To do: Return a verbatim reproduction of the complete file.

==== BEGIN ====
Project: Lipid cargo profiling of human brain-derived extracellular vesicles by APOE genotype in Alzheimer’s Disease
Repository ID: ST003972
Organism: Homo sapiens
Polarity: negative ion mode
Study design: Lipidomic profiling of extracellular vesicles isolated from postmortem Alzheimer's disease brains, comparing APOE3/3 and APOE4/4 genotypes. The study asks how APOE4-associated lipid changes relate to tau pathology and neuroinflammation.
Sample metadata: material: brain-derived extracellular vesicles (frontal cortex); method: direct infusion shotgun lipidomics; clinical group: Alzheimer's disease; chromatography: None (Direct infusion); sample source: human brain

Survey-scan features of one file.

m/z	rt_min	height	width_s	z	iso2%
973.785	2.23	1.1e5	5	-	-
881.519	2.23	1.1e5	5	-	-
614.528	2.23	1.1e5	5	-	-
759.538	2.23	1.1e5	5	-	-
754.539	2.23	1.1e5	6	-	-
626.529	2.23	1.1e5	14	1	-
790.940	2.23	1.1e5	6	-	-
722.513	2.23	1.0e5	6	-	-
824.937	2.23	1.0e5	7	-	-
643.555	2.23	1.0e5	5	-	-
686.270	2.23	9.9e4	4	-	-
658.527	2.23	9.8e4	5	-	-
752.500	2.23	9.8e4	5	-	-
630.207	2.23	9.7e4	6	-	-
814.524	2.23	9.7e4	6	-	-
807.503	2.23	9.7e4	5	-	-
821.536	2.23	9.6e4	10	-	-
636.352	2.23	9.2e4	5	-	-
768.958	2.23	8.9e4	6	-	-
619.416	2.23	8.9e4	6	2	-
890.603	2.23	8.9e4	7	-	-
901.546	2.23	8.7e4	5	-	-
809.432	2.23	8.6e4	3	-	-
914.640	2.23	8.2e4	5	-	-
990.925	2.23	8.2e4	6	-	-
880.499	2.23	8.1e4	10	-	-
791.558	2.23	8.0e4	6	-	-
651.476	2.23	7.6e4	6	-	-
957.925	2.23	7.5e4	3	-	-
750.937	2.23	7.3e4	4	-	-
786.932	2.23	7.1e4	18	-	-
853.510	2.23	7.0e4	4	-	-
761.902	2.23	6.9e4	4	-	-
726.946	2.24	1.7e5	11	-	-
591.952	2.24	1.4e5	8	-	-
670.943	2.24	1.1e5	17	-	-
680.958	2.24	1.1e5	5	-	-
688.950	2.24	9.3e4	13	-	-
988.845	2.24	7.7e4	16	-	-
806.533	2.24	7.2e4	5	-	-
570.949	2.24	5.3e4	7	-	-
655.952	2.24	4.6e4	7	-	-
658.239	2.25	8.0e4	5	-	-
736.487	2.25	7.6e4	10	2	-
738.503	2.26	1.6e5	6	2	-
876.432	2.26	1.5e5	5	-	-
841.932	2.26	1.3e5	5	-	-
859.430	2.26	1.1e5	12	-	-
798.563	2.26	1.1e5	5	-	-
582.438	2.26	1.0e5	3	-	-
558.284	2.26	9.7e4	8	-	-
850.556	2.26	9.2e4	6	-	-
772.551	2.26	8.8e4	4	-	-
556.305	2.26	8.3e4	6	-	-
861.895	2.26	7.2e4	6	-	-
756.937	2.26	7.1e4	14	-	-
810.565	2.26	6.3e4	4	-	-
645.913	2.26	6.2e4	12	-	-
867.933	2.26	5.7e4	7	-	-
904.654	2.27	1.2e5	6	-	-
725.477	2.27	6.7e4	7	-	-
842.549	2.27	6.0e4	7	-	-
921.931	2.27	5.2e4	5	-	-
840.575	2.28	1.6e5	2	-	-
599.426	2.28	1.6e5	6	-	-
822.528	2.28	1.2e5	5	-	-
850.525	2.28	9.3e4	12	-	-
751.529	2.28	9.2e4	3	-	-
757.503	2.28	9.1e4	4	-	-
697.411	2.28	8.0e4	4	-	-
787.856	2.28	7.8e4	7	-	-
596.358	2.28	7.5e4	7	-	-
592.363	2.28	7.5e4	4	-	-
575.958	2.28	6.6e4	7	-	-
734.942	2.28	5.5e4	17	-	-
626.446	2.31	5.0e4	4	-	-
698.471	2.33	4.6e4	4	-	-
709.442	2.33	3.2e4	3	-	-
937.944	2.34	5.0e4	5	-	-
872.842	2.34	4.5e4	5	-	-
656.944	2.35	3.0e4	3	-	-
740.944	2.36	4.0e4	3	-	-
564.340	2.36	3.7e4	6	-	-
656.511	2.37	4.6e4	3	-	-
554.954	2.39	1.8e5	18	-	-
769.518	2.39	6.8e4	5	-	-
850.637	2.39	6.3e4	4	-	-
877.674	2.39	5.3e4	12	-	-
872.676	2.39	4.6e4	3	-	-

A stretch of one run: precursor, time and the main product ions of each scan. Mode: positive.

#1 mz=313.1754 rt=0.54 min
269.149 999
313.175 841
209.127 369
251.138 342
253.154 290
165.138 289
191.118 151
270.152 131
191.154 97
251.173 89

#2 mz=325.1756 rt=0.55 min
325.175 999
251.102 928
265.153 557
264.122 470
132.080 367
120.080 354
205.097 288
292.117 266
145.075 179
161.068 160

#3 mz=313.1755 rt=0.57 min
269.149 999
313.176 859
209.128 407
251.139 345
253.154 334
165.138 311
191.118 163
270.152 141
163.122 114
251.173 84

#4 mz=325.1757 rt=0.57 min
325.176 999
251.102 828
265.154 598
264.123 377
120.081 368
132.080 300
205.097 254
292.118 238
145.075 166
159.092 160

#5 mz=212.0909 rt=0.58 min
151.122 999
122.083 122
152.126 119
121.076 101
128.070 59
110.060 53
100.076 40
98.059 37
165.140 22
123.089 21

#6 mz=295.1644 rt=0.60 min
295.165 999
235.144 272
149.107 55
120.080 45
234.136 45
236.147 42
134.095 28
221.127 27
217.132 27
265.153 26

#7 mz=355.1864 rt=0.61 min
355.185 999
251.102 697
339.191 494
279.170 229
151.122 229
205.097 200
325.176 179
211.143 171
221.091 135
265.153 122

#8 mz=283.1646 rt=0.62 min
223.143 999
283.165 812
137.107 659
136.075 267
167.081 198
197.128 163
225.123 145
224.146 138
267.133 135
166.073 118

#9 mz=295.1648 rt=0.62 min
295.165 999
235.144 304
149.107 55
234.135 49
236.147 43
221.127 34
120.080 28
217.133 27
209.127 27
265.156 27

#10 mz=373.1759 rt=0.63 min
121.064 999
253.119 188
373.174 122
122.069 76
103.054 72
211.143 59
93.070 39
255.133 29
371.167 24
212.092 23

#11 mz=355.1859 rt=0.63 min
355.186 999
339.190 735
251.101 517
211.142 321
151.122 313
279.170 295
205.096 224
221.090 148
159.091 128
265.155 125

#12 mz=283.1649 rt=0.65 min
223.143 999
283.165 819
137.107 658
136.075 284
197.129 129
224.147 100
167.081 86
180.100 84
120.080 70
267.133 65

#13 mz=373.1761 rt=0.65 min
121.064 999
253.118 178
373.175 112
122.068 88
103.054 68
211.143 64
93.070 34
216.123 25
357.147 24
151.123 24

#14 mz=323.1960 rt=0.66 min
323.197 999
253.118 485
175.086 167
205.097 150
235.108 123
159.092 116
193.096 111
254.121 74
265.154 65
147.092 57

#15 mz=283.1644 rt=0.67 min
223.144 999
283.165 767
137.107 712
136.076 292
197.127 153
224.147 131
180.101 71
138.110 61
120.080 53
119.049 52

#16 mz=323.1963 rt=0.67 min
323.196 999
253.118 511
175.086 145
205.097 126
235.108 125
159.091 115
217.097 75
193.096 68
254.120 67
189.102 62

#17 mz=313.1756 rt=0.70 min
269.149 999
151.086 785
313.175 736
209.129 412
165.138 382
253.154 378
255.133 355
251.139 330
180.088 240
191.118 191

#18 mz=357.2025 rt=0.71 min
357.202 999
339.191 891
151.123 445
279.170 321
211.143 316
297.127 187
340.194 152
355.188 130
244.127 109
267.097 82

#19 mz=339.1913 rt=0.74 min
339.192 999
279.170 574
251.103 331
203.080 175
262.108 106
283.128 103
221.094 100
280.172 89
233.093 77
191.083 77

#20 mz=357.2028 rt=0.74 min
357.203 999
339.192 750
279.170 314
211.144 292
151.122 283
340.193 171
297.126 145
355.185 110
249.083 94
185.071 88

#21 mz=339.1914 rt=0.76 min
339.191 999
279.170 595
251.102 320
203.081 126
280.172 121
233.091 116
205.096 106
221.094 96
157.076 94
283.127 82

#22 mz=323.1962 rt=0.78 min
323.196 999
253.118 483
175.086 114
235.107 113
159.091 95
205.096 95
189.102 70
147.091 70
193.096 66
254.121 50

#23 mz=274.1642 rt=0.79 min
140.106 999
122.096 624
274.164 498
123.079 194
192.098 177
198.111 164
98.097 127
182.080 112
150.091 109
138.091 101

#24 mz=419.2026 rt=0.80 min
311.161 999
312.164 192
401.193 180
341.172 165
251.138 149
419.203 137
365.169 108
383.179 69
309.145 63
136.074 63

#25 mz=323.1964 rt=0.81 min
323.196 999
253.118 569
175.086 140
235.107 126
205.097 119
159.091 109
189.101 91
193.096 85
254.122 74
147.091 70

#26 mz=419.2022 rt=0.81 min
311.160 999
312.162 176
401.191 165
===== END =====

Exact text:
Project: Lipid cargo profiling of human brain-derived extracellular vesicles by APOE genotype in Alzheimer’s Disease
Repository ID: ST003972
Organism: Homo sapiens
Polarity: negative ion mode
Study design: Lipidomic profiling of extracellular vesicles isolated from postmortem Alzheimer's disease brains, comparing APOE3/3 and APOE4/4 genotypes. The study asks how APOE4-associated lipid changes relate to tau pathology and neuroinflammation.
Sample metadata: material: brain-derived extracellular vesicles (frontal cortex); method: direct infusion shotgun lipidomics; clinical group: Alzheimer's disease; chromatography: None (Direct infusion); sample source: human brain

Survey-scan features of one file.

m/z	rt_min	height	width_s	z	iso2%
973.785	2.23	1.1e5	5	-	-
881.519	2.23	1.1e5	5	-	-
614.528	2.23	1.1e5	5	-	-
759.538	2.23	1.1e5	5	-	-
754.539	2.23	1.1e5	6	-	-
626.529	2.23	1.1e5	14	1	-
790.940	2.23	1.1e5	6	-	-
722.513	2.23	1.0e5	6	-	-
824.937	2.23	1.0e5	7	-	-
643.555	2.23	1.0e5	5	-	-
686.270	2.23	9.9e4	4	-	-
658.527	2.23	9.8e4	5	-	-
752.500	2.23	9.8e4	5	-	-
630.207	2.23	9.7e4	6	-	-
814.524	2.23	9.7e4	6	-	-
807.503	2.23	9.7e4	5	-	-
821.536	2.23	9.6e4	10	-	-
636.352	2.23	9.2e4	5	-	-
768.958	2.23	8.9e4	6	-	-
619.416	2.23	8.9e4	6	2	-
890.603	2.23	8.9e4	7	-	-
901.546	2.23	8.7e4	5	-	-
809.432	2.23	8.6e4	3	-	-
914.640	2.23	8.2e4	5	-	-
990.925	2.23	8.2e4	6	-	-
880.499	2.23	8.1e4	10	-	-
791.558	2.23	8.0e4	6	-	-
651.476	2.23	7.6e4	6	-	-
957.925	2.23	7.5e4	3	-	-
750.937	2.23	7.3e4	4	-	-
786.932	2.23	7.1e4	18	-	-
853.510	2.23	7.0e4	4	-	-
761.902	2.23	6.9e4	4	-	-
726.946	2.24	1.7e5	11	-	-
591.952	2.24	1.4e5	8	-	-
670.943	2.24	1.1e5	17	-	-
680.958	2.24	1.1e5	5	-	-
688.950	2.24	9.3e4	13	-	-
988.845	2.24	7.7e4	16	-	-
806.533	2.24	7.2e4	5	-	-
570.949	2.24	5.3e4	7	-	-
655.952	2.24	4.6e4	7	-	-
658.239	2.25	8.0e4	5	-	-
736.487	2.25	7.6e4	10	2	-
738.503	2.26	1.6e5	6	2	-
876.432	2.26	1.5e5	5	-	-
841.932	2.26	1.3e5	5	-	-
859.430	2.26	1.1e5	12	-	-
798.563	2.26	1.1e5	5	-	-
582.438	2.26	1.0e5	3	-	-
558.284	2.26	9.7e4	8	-	-
850.556	2.26	9.2e4	6	-	-
772.551	2.26	8.8e4	4	-	-
556.305	2.26	8.3e4	6	-	-
861.895	2.26	7.2e4	6	-	-
756.937	2.26	7.1e4	14	-	-
810.565	2.26	6.3e4	4	-	-
645.913	2.26	6.2e4	12	-	-
867.933	2.26	5.7e4	7	-	-
904.654	2.27	1.2e5	6	-	-
725.477	2.27	6.7e4	7	-	-
842.549	2.27	6.0e4	7	-	-
921.931	2.27	5.2e4	5	-	-
840.575	2.28	1.6e5	2	-	-
599.426	2.28	1.6e5	6	-	-
822.528	2.28	1.2e5	5	-	-
850.525	2.28	9.3e4	12	-	-
751.529	2.28	9.2e4	3	-	-
757.503	2.28	9.1e4	4	-	-
697.411	2.28	8.0e4	4	-	-
787.856	2.28	7.8e4	7	-	-
596.358	2.28	7.5e4	7	-	-
592.363	2.28	7.5e4	4	-	-
575.958	2.28	6.6e4	7	-	-
734.942	2.28	5.5e4	17	-	-
626.446	2.31	5.0e4	4	-	-
698.471	2.33	4.6e4	4	-	-
709.442	2.33	3.2e4	3	-	-
937.944	2.34	5.0e4	5	-	-
872.842	2.34	4.5e4	5	-	-
656.944	2.35	3.0e4	3	-	-
740.944	2.36	4.0e4	3	-	-
564.340	2.36	3.7e4	6	-	-
656.511	2.37	4.6e4	3	-	-
554.954	2.39	1.8e5	18	-	-
769.518	2.39	6.8e4	5	-	-
850.637	2.39	6.3e4	4	-	-
877.674	2.39	5.3e4	12	-	-
872.676	2.39	4.6e4	3	-	-

A stretch of one run: precursor, time and the main product ions of each scan. Mode: positive.

#1 mz=313.1754 rt=0.54 min
269.149 999
313.175 841
209.127 369
251.138 342
253.154 290
165.138 289
191.118 151
270.152 131
191.154 97
251.173 89

#2 mz=325.1756 rt=0.55 min
325.175 999
251.102 928
265.153 557
264.122 470
132.080 367
120.080 354
205.097 288
292.117 266
145.075 179
161.068 160

#3 mz=313.1755 rt=0.57 min
269.149 999
313.176 859
209.128 407
251.139 345
253.154 334
165.138 311
191.118 163
270.152 141
163.122 114
251.173 84

#4 mz=325.1757 rt=0.57 min
325.176 999
251.102 828
265.154 598
264.123 377
120.081 368
132.080 300
205.097 254
292.118 238
145.075 166
159.092 160

#5 mz=212.0909 rt=0.58 min
151.122 999
122.083 122
152.126 119
121.076 101
128.070 59
110.060 53
100.076 40
98.059 37
165.140 22
123.089 21

#6 mz=295.1644 rt=0.60 min
295.165 999
235.144 272
149.107 55
120.080 45
234.136 45
236.147 42
134.095 28
221.127 27
217.132 27
265.153 26

#7 mz=355.1864 rt=0.61 min
355.185 999
251.102 697
339.191 494
279.170 229
151.122 229
205.097 200
325.176 179
211.143 171
221.091 135
265.153 122

#8 mz=283.1646 rt=0.62 min
223.143 999
283.165 812
137.107 659
136.075 267
167.081 198
197.128 163
225.123 145
224.146 138
267.133 135
166.073 118

#9 mz=295.1648 rt=0.62 min
295.165 999
235.144 304
149.107 55
234.135 49
236.147 43
221.127 34
120.080 28
217.133 27
209.127 27
265.156 27

#10 mz=373.1759 rt=0.63 min
121.064 999
253.119 188
373.174 122
122.069 76
103.054 72
211.143 59
93.070 39
255.133 29
371.167 24
212.092 23

#11 mz=355.1859 rt=0.63 min
355.186 999
339.190 735
251.101 517
211.142 321
151.122 313
279.170 295
205.096 224
221.090 148
159.091 128
265.155 125

#12 mz=283.1649 rt=0.65 min
223.143 999
283.165 819
137.107 658
136.075 284
197.129 129
224.147 100
167.081 86
180.100 84
120.080 70
267.133 65

#13 mz=373.1761 rt=0.65 min
121.064 999
253.118 178
373.175 112
122.068 88
103.054 68
211.143 64
93.070 34
216.123 25
357.147 24
151.123 24

#14 mz=323.1960 rt=0.66 min
323.197 999
253.118 485
175.086 167
205.097 150
235.108 123
159.092 116
193.096 111
254.121 74
265.154 65
147.092 57

#15 mz=283.1644 rt=0.67 min
223.144 999
283.165 767
137.107 712
136.076 292
197.127 153
224.147 131
180.101 71
138.110 61
120.080 53
119.049 52

#16 mz=323.1963 rt=0.67 min
323.196 999
253.118 511
175.086 145
205.097 126
235.108 125
159.091 115
217.097 75
193.096 68
254.120 67
189.102 62

#17 mz=313.1756 rt=0.70 min
269.149 999
151.086 785
313.175 736
209.129 412
165.138 382
253.154 378
255.133 355
251.139 330
180.088 240
191.118 191

#18 mz=357.2025 rt=0.71 min
357.202 999
339.191 891
151.123 445
279.170 321
211.143 316
297.127 187
340.194 152
355.188 130
244.127 109
267.097 82

#19 mz=339.1913 rt=0.74 min
339.192 999
279.170 574
251.103 331
203.080 175
262.108 106
283.128 103
221.094 100
280.172 89
233.093 77
191.083 77

#20 mz=357.2028 rt=0.74 min
357.203 999
339.192 750
279.170 314
211.144 292
151.122 283
340.193 171
297.126 145
355.185 110
249.083 94
185.071 88

#21 mz=339.1914 rt=0.76 min
339.191 999
279.170 595
251.102 320
203.081 126
280.172 121
233.091 116
205.096 106
221.094 96
157.076 94
283.127 82

#22 mz=323.1962 rt=0.78 min
323.196 999
253.118 483
175.086 114
235.107 113
159.091 95
205.096 95
189.102 70
147.091 70
193.096 66
254.121 50

#23 mz=274.1642 rt=0.79 min
140.106 999
122.096 624
274.164 498
123.079 194
192.098 177
198.111 164
98.097 127
182.080 112
150.091 109
138.091 101

#24 mz=419.2026 rt=0.80 min
311.161 999
312.164 192
401.193 180
341.172 165
251.138 149
419.203 137
365.169 108
383.179 69
309.145 63
136.074 63

#25 mz=323.1964 rt=0.81 min
323.196 999
253.118 569
175.086 140
235.107 126
205.097 119
159.091 109
189.101 91
193.096 85
254.122 74
147.091 70

#26 mz=419.2022 rt=0.81 min
311.160 999
312.162 176
401.191 165